Objective: This study compared diagnostic rates and clinical predictors of discrepancies between diagnoses conferred via: 1) a comprehensive neuropsychological evaluation and National Institute on Aging-Alzheimer's Association (NIA-AA) criteria versus 2) a cognitive screener and Diagnostic Statistical Manual of Mental Disorders (DSM-5) criteria.
Design: Cross-sectional examination of baseline data from the Prevention of Alzheimer's dementia (AD) using Cognitive remediation and transcranial direct current stimulation in Mild Cognitive Impairment (MCI) and Depression (PACt-MD; ClinicalTrials.gov Identifier: NCT02386670) trial.
Setting: Five geriatric psychiatry and memory clinics located at academic hospitals affiliated with the Department of Psychiatry, University of Toronto.
Participants: Older adults (N = 431) with a history of major depressive disorder (MDD) in remission, MCI, or both.
Measurements: Main outcome was a comparison of NIA-AA diagnostic rates of MCI or dementia versus DSM-5 rates of mild or major neurocognitive disorder. Secondary analyses examined demographic, race, gender, premorbid intellectual ability, psychosocial, health-related, and genetic predictors of discrepancy between DSM-5 and NIA-AA diagnoses.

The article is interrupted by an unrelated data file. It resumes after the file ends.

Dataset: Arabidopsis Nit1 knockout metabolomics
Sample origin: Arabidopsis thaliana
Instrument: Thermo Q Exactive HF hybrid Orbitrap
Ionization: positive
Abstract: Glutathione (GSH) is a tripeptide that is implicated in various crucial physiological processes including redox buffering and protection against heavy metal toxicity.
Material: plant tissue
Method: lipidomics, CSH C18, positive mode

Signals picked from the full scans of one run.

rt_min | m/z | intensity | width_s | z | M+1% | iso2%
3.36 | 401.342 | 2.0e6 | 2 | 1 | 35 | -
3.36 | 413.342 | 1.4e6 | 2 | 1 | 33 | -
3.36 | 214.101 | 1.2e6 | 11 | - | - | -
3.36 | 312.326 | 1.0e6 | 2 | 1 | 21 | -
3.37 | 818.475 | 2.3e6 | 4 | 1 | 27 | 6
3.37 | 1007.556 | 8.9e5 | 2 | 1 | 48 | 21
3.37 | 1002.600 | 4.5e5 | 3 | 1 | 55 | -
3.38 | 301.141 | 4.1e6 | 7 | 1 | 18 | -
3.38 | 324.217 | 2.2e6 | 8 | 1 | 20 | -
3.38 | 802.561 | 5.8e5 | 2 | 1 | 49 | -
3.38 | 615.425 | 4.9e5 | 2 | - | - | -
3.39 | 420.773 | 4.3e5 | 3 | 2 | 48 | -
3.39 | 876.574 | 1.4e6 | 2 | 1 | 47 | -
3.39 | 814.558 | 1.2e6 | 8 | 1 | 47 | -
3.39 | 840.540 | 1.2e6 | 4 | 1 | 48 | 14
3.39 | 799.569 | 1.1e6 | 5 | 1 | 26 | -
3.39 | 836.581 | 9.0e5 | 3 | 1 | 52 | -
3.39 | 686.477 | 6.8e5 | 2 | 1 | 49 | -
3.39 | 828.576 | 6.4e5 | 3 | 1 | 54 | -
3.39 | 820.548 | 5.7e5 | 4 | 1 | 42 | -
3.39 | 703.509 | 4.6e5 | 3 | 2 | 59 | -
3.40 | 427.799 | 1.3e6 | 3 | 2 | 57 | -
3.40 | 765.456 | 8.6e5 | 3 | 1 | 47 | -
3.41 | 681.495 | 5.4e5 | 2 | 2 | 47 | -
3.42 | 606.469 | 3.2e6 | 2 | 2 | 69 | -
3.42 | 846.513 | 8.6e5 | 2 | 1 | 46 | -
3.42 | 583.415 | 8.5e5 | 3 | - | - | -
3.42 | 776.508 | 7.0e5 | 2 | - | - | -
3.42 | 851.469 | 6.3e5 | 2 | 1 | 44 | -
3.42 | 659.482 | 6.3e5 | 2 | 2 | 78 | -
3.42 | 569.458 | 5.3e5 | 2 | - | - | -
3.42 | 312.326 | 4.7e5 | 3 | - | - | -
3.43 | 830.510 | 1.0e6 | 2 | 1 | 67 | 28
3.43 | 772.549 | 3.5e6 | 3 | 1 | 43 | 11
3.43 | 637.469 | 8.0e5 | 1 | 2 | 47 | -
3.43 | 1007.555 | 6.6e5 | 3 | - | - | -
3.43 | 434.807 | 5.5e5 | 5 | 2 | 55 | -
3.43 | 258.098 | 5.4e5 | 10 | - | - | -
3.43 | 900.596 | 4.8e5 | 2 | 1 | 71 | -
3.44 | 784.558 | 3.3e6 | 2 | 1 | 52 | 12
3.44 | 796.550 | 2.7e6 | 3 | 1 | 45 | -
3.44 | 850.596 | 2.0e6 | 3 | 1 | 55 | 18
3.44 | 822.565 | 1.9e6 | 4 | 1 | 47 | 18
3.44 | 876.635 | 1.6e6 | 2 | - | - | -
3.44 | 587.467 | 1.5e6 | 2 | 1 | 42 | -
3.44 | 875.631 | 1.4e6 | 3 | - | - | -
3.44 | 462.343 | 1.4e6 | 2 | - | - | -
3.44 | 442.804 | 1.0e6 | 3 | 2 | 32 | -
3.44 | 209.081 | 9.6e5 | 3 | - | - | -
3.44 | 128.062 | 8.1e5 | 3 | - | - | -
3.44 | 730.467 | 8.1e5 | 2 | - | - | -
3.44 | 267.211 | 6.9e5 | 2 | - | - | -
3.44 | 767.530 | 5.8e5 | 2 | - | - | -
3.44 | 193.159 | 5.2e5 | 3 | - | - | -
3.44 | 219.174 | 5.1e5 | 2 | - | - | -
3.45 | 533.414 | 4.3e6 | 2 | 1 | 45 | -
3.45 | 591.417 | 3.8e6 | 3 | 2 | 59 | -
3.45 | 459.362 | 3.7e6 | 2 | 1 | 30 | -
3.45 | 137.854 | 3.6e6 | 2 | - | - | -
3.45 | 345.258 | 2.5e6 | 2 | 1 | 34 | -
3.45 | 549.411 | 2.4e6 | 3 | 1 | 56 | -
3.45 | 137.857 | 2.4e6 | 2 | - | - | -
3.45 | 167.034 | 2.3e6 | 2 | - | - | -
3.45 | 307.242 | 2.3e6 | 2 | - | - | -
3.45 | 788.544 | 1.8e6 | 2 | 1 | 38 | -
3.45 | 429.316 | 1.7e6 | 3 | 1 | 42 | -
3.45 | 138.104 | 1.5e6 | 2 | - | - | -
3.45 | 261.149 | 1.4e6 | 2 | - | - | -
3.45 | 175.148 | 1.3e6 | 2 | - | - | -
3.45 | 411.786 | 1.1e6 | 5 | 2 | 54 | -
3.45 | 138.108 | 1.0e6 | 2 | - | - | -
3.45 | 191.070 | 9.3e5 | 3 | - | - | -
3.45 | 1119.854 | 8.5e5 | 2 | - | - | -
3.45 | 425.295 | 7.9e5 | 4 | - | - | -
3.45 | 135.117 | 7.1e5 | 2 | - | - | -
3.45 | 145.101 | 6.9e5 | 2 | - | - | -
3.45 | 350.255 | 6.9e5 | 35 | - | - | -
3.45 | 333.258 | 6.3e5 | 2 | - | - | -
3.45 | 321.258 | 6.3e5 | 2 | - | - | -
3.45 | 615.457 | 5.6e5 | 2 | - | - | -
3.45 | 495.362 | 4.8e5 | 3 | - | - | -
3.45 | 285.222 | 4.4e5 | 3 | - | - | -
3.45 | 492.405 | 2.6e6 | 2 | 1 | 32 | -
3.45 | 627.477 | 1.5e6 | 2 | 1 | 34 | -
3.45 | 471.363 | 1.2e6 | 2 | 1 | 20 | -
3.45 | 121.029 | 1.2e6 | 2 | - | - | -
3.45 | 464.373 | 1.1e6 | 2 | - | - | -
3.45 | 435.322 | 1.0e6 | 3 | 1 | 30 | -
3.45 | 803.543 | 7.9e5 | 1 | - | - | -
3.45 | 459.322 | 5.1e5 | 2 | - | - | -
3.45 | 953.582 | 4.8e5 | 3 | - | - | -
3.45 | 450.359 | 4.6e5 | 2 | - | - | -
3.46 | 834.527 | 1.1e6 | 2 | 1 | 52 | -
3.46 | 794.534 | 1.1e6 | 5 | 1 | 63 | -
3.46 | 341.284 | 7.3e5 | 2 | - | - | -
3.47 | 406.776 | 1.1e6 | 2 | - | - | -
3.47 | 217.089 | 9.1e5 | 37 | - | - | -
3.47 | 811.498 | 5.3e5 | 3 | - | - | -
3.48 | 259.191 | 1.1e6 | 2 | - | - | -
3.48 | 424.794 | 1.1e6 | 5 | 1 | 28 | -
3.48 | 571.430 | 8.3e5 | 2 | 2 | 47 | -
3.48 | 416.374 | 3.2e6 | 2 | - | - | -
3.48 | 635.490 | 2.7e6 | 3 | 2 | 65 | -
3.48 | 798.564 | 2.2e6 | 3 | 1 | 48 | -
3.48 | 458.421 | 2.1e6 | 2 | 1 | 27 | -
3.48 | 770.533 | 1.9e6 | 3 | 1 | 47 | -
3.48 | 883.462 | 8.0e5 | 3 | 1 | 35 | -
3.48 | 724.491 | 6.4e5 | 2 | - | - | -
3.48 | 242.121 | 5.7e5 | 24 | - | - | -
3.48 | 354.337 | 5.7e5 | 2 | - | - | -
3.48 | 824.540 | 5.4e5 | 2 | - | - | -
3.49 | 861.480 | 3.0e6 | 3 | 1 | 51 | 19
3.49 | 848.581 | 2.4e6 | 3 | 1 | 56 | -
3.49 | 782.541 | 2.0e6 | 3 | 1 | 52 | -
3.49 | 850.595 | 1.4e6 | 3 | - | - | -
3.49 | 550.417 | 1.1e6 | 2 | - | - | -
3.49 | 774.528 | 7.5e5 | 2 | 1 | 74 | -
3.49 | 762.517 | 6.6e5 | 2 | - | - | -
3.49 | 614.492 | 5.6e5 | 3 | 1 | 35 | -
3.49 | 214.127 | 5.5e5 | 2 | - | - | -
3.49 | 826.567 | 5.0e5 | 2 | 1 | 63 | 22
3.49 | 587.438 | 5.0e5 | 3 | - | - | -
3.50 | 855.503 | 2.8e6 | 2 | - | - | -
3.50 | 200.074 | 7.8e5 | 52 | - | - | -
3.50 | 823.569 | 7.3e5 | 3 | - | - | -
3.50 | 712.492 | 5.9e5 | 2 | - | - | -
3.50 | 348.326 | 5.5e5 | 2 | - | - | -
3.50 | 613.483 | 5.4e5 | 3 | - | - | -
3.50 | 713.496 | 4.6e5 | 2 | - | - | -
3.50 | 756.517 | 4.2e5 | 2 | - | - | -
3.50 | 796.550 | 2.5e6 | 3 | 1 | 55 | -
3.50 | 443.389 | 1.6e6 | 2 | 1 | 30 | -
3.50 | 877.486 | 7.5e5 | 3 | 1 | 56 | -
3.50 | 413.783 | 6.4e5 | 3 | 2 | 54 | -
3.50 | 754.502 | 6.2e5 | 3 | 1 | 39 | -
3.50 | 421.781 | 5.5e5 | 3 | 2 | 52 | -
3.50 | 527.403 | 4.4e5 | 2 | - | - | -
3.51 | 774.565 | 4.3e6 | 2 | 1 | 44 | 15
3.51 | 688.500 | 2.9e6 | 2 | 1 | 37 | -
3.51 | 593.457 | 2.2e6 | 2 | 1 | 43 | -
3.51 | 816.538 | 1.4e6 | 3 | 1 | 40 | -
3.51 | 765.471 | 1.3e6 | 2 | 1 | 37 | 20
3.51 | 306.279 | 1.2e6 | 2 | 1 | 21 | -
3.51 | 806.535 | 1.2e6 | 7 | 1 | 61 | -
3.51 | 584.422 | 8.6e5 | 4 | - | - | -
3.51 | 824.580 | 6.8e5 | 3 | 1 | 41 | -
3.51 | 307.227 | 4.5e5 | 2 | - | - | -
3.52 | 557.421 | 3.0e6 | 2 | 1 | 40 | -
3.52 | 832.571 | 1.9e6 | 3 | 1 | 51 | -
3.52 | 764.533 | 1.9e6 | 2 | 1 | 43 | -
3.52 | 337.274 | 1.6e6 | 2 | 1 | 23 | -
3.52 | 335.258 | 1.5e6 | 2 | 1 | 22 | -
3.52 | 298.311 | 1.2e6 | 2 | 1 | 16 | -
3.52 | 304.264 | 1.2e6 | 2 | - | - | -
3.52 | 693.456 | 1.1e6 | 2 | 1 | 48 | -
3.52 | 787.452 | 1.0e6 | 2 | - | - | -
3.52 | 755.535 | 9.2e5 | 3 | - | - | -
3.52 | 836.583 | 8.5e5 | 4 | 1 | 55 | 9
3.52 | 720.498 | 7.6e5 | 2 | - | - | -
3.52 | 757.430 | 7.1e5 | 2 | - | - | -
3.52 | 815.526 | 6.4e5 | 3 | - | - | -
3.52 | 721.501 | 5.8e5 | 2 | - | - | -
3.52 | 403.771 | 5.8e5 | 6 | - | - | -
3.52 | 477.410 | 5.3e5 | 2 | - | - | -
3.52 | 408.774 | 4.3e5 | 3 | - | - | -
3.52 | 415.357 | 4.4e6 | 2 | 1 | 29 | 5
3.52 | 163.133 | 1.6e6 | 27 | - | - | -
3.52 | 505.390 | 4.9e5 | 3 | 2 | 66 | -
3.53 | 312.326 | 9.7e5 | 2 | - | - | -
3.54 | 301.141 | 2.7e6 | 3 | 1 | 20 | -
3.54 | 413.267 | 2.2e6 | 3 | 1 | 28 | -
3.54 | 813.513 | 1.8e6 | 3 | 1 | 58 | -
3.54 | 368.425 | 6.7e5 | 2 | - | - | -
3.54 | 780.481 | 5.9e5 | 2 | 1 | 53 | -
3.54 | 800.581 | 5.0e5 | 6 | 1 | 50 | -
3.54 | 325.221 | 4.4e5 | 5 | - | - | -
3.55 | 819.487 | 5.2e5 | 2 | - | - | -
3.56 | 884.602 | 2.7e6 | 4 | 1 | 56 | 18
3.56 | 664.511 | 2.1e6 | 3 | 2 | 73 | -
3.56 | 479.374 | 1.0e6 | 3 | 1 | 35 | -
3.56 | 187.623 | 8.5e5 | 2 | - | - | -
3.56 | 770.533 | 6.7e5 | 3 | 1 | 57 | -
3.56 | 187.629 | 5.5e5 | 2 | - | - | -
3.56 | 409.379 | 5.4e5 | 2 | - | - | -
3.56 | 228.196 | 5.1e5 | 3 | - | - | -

Results: There were 103 (23.8%) discrepant cases, with most (91; 88.3%) of these discrepant cases reflecting more impairment with the detailed neuropsychological testing and NIA-AA criteria. Discrepancies were more likely in individuals with a history of MDD or who had at least one ApoE4 allele.
Conclusion: The NIA-AA criteria, in conjunction with comprehensive neuropsychological testing, identified a greater prevalence of cognitive impairment than DSM-5 criteria, in conjunction with the Montreal Cognitive Assessment. Detailed neuropsychological evaluations are recommended for older adults who have a history of MDD or a genetic vulnerability to dementia.
Keywords: Alzheimer's; cognition; dementia; mild cognitive impairment.
Copyright © 2021. Published by Elsevier Inc.